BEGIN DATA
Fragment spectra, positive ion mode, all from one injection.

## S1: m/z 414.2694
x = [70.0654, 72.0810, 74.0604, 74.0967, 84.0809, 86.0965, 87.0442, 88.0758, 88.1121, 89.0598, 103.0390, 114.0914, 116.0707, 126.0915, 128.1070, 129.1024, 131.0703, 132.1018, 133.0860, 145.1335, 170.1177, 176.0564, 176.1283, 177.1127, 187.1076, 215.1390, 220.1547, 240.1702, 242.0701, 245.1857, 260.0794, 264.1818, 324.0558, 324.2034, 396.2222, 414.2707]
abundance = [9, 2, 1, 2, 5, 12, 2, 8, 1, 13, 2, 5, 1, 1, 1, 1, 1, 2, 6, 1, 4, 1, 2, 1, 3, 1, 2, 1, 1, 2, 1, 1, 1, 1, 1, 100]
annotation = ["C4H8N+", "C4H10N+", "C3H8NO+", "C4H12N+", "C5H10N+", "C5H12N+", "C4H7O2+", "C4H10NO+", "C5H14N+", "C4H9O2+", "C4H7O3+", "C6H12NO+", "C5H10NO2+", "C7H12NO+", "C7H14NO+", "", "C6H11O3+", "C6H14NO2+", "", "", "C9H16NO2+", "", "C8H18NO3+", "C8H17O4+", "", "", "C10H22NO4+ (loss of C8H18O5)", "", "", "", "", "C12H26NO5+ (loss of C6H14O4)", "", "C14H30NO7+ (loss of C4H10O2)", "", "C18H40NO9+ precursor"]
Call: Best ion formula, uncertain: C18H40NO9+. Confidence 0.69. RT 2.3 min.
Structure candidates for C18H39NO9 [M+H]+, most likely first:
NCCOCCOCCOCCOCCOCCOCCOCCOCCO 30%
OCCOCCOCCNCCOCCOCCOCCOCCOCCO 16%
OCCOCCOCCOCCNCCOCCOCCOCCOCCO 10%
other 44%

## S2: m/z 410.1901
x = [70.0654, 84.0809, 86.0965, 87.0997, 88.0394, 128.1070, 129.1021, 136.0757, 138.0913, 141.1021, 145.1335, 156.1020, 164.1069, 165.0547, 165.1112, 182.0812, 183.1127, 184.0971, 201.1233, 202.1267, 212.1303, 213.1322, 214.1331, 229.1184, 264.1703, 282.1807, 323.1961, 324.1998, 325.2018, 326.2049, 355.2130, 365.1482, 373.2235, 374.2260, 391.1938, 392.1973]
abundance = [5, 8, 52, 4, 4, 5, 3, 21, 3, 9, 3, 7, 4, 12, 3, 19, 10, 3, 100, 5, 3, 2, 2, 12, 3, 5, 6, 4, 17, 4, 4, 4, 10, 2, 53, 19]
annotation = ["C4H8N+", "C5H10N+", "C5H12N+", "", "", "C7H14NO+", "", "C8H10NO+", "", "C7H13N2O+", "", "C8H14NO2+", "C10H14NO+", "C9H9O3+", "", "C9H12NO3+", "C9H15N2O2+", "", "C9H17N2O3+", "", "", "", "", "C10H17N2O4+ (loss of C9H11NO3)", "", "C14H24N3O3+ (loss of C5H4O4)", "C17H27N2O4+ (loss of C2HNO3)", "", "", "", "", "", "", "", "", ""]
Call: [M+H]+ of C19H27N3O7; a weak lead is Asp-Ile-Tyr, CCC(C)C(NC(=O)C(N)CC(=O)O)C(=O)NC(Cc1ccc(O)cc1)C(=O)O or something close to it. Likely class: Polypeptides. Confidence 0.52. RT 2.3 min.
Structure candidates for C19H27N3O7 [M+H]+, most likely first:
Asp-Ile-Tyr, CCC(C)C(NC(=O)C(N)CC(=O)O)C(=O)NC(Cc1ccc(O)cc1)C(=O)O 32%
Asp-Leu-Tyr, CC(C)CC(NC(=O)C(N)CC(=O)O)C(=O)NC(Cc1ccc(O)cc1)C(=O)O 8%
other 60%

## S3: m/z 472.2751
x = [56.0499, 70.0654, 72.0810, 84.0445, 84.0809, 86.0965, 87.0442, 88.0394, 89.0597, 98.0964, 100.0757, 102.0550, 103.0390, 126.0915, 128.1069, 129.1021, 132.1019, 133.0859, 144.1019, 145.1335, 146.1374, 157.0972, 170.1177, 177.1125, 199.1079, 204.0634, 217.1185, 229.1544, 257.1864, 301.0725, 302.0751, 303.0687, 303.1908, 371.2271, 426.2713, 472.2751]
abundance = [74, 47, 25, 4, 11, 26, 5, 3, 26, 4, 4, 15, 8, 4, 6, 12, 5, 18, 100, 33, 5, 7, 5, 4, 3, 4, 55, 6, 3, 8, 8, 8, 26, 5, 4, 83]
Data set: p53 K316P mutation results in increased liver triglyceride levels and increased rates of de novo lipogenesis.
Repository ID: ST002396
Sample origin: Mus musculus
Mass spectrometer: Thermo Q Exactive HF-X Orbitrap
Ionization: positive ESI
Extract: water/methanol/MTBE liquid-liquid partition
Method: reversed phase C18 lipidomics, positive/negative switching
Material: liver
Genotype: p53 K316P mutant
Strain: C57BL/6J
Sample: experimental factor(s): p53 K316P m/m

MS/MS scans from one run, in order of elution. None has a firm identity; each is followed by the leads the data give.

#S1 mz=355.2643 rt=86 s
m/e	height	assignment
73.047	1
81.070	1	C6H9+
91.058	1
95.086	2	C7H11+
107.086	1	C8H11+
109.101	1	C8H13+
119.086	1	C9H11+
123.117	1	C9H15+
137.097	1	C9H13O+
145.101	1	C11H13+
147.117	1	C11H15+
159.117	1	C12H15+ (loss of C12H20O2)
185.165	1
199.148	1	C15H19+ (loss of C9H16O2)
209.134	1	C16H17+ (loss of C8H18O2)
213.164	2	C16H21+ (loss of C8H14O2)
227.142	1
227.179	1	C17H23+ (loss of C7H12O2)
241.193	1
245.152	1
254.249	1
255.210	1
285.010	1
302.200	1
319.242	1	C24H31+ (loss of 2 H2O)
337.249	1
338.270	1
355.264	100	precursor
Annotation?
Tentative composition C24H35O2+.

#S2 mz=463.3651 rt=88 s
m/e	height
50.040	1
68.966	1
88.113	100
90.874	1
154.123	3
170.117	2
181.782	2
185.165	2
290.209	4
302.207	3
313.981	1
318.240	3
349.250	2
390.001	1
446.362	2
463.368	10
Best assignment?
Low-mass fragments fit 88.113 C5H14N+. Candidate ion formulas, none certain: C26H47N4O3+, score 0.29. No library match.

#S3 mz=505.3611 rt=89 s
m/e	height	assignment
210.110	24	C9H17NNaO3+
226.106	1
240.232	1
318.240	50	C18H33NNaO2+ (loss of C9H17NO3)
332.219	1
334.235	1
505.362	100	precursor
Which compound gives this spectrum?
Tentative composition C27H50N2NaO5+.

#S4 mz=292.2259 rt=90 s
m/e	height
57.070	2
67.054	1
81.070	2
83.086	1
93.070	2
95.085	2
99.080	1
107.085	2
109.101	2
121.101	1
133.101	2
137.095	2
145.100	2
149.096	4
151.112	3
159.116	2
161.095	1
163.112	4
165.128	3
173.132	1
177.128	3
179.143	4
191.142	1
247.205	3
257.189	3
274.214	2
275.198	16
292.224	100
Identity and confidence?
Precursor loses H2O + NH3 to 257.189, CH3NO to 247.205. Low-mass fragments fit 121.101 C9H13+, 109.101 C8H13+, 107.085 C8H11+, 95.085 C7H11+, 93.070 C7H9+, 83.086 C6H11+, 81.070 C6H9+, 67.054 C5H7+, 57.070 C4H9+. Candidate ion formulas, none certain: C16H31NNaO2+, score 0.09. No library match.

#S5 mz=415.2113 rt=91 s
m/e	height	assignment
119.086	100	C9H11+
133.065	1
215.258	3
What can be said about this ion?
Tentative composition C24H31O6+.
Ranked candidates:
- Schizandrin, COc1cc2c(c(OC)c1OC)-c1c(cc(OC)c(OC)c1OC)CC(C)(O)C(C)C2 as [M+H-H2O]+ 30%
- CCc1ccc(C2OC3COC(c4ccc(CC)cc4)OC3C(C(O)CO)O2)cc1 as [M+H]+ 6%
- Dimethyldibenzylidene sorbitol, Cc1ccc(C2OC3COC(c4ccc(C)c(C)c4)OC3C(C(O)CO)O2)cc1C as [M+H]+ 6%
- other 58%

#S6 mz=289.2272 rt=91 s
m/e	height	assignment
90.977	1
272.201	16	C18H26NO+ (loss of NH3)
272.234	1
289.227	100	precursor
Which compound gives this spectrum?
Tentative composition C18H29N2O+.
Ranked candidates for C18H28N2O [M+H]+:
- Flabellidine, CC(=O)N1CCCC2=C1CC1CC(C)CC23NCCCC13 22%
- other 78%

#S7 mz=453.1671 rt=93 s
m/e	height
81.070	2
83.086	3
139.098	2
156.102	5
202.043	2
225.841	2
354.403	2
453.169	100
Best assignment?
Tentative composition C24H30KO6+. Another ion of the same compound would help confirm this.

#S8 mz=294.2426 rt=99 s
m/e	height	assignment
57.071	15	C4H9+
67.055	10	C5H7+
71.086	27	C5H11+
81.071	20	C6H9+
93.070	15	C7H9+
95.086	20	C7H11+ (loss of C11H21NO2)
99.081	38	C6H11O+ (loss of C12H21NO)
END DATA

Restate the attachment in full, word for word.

Fragment spectra, positive ion mode, all from one injection.

## S1: m/z 414.2694
x = [70.0654, 72.0810, 74.0604, 74.0967, 84.0809, 86.0965, 87.0442, 88.0758, 88.1121, 89.0598, 103.0390, 114.0914, 116.0707, 126.0915, 128.1070, 129.1024, 131.0703, 132.1018, 133.0860, 145.1335, 170.1177, 176.0564, 176.1283, 177.1127, 187.1076, 215.1390, 220.1547, 240.1702, 242.0701, 245.1857, 260.0794, 264.1818, 324.0558, 324.2034, 396.2222, 414.2707]
abundance = [9, 2, 1, 2, 5, 12, 2, 8, 1, 13, 2, 5, 1, 1, 1, 1, 1, 2, 6, 1, 4, 1, 2, 1, 3, 1, 2, 1, 1, 2, 1, 1, 1, 1, 1, 100]
annotation = ["C4H8N+", "C4H10N+", "C3H8NO+", "C4H12N+", "C5H10N+", "C5H12N+", "C4H7O2+", "C4H10NO+", "C5H14N+", "C4H9O2+", "C4H7O3+", "C6H12NO+", "C5H10NO2+", "C7H12NO+", "C7H14NO+", "", "C6H11O3+", "C6H14NO2+", "", "", "C9H16NO2+", "", "C8H18NO3+", "C8H17O4+", "", "", "C10H22NO4+ (loss of C8H18O5)", "", "", "", "", "C12H26NO5+ (loss of C6H14O4)", "", "C14H30NO7+ (loss of C4H10O2)", "", "C18H40NO9+ precursor"]
Call: Best ion formula, uncertain: C18H40NO9+. Confidence 0.69. RT 2.3 min.
Structure candidates for C18H39NO9 [M+H]+, most likely first:
NCCOCCOCCOCCOCCOCCOCCOCCOCCO 30%
OCCOCCOCCNCCOCCOCCOCCOCCOCCO 16%
OCCOCCOCCOCCNCCOCCOCCOCCOCCO 10%
other 44%

## S2: m/z 410.1901
x = [70.0654, 84.0809, 86.0965, 87.0997, 88.0394, 128.1070, 129.1021, 136.0757, 138.0913, 141.1021, 145.1335, 156.1020, 164.1069, 165.0547, 165.1112, 182.0812, 183.1127, 184.0971, 201.1233, 202.1267, 212.1303, 213.1322, 214.1331, 229.1184, 264.1703, 282.1807, 323.1961, 324.1998, 325.2018, 326.2049, 355.2130, 365.1482, 373.2235, 374.2260, 391.1938, 392.1973]
abundance = [5, 8, 52, 4, 4, 5, 3, 21, 3, 9, 3, 7, 4, 12, 3, 19, 10, 3, 100, 5, 3, 2, 2, 12, 3, 5, 6, 4, 17, 4, 4, 4, 10, 2, 53, 19]
annotation = ["C4H8N+", "C5H10N+", "C5H12N+", "", "", "C7H14NO+", "", "C8H10NO+", "", "C7H13N2O+", "", "C8H14NO2+", "C10H14NO+", "C9H9O3+", "", "C9H12NO3+", "C9H15N2O2+", "", "C9H17N2O3+", "", "", "", "", "C10H17N2O4+ (loss of C9H11NO3)", "", "C14H24N3O3+ (loss of C5H4O4)", "C17H27N2O4+ (loss of C2HNO3)", "", "", "", "", "", "", "", "", ""]
Call: [M+H]+ of C19H27N3O7; a weak lead is Asp-Ile-Tyr, CCC(C)C(NC(=O)C(N)CC(=O)O)C(=O)NC(Cc1ccc(O)cc1)C(=O)O or something close to it. Likely class: Polypeptides. Confidence 0.52. RT 2.3 min.
Structure candidates for C19H27N3O7 [M+H]+, most likely first:
Asp-Ile-Tyr, CCC(C)C(NC(=O)C(N)CC(=O)O)C(=O)NC(Cc1ccc(O)cc1)C(=O)O 32%
Asp-Leu-Tyr, CC(C)CC(NC(=O)C(N)CC(=O)O)C(=O)NC(Cc1ccc(O)cc1)C(=O)O 8%
other 60%

## S3: m/z 472.2751
x = [56.0499, 70.0654, 72.0810, 84.0445, 84.0809, 86.0965, 87.0442, 88.0394, 89.0597, 98.0964, 100.0757, 102.0550, 103.0390, 126.0915, 128.1069, 129.1021, 132.1019, 133.0859, 144.1019, 145.1335, 146.1374, 157.0972, 170.1177, 177.1125, 199.1079, 204.0634, 217.1185, 229.1544, 257.1864, 301.0725, 302.0751, 303.0687, 303.1908, 371.2271, 426.2713, 472.2751]
abundance = [74, 47, 25, 4, 11, 26, 5, 3, 26, 4, 4, 15, 8, 4, 6, 12, 5, 18, 100, 33, 5, 7, 5, 4, 3, 4, 55, 6, 3, 8, 8, 8, 26, 5, 4, 83]
Data set: p53 K316P mutation results in increased liver triglyceride levels and increased rates of de novo lipogenesis.
Repository ID: ST002396
Sample origin: Mus musculus
Mass spectrometer: Thermo Q Exactive HF-X Orbitrap
Ionization: positive ESI
Extract: water/methanol/MTBE liquid-liquid partition
Method: reversed phase C18 lipidomics, positive/negative switching
Material: liver
Genotype: p53 K316P mutant
Strain: C57BL/6J
Sample: experimental factor(s): p53 K316P m/m

MS/MS scans from one run, in order of elution. None has a firm identity; each is followed by the leads the data give.

#S1 mz=355.2643 rt=86 s
m/e	height	assignment
73.047	1
81.070	1	C6H9+
91.058	1
95.086	2	C7H11+
107.086	1	C8H11+
109.101	1	C8H13+
119.086	1	C9H11+
123.117	1	C9H15+
137.097	1	C9H13O+
145.101	1	C11H13+
147.117	1	C11H15+
159.117	1	C12H15+ (loss of C12H20O2)
185.165	1
199.148	1	C15H19+ (loss of C9H16O2)
209.134	1	C16H17+ (loss of C8H18O2)
213.164	2	C16H21+ (loss of C8H14O2)
227.142	1
227.179	1	C17H23+ (loss of C7H12O2)
241.193	1
245.152	1
254.249	1
255.210	1
285.010	1
302.200	1
319.242	1	C24H31+ (loss of 2 H2O)
337.249	1
338.270	1
355.264	100	precursor
Annotation?
Tentative composition C24H35O2+.

#S2 mz=463.3651 rt=88 s
m/e	height
50.040	1
68.966	1
88.113	100
90.874	1
154.123	3
170.117	2
181.782	2
185.165	2
290.209	4
302.207	3
313.981	1
318.240	3
349.250	2
390.001	1
446.362	2
463.368	10
Best assignment?
Low-mass fragments fit 88.113 C5H14N+. Candidate ion formulas, none certain: C26H47N4O3+, score 0.29. No library match.

#S3 mz=505.3611 rt=89 s
m/e	height	assignment
210.110	24	C9H17NNaO3+
226.106	1
240.232	1
318.240	50	C18H33NNaO2+ (loss of C9H17NO3)
332.219	1
334.235	1
505.362	100	precursor
Which compound gives this spectrum?
Tentative composition C27H50N2NaO5+.

#S4 mz=292.2259 rt=90 s
m/e	height
57.070	2
67.054	1
81.070	2
83.086	1
93.070	2
95.085	2
99.080	1
107.085	2
109.101	2
121.101	1
133.101	2
137.095	2
145.100	2
149.096	4
151.112	3
159.116	2
161.095	1
163.112	4
165.128	3
173.132	1
177.128	3
179.143	4
191.142	1
247.205	3
257.189	3
274.214	2
275.198	16
292.224	100
Identity and confidence?
Precursor loses H2O + NH3 to 257.189, CH3NO to 247.205. Low-mass fragments fit 121.101 C9H13+, 109.101 C8H13+, 107.085 C8H11+, 95.085 C7H11+, 93.070 C7H9+, 83.086 C6H11+, 81.070 C6H9+, 67.054 C5H7+, 57.070 C4H9+. Candidate ion formulas, none certain: C16H31NNaO2+, score 0.09. No library match.

#S5 mz=415.2113 rt=91 s
m/e	height	assignment
119.086	100	C9H11+
133.065	1
215.258	3
What can be said about this ion?
Tentative composition C24H31O6+.
Ranked candidates:
- Schizandrin, COc1cc2c(c(OC)c1OC)-c1c(cc(OC)c(OC)c1OC)CC(C)(O)C(C)C2 as [M+H-H2O]+ 30%
- CCc1ccc(C2OC3COC(c4ccc(CC)cc4)OC3C(C(O)CO)O2)cc1 as [M+H]+ 6%
- Dimethyldibenzylidene sorbitol, Cc1ccc(C2OC3COC(c4ccc(C)c(C)c4)OC3C(C(O)CO)O2)cc1C as [M+H]+ 6%
- other 58%

#S6 mz=289.2272 rt=91 s
m/e	height	assignment
90.977	1
272.201	16	C18H26NO+ (loss of NH3)
272.234	1
289.227	100	precursor
Which compound gives this spectrum?
Tentative composition C18H29N2O+.
Ranked candidates for C18H28N2O [M+H]+:
- Flabellidine, CC(=O)N1CCCC2=C1CC1CC(C)CC23NCCCC13 22%
- other 78%

#S7 mz=453.1671 rt=93 s
m/e	height
81.070	2
83.086	3
139.098	2
156.102	5
202.043	2
225.841	2
354.403	2
453.169	100
Best assignment?
Tentative composition C24H30KO6+. Another ion of the same compound would help confirm this.

#S8 mz=294.2426 rt=99 s
m/e	height	assignment
57.071	15	C4H9+
67.055	10	C5H7+
71.086	27	C5H11+
81.071	20	C6H9+
93.070	15	C7H9+
95.086	20	C7H11+ (loss of C11H21NO2)
99.081	38	C6H11O+ (loss of C12H21NO)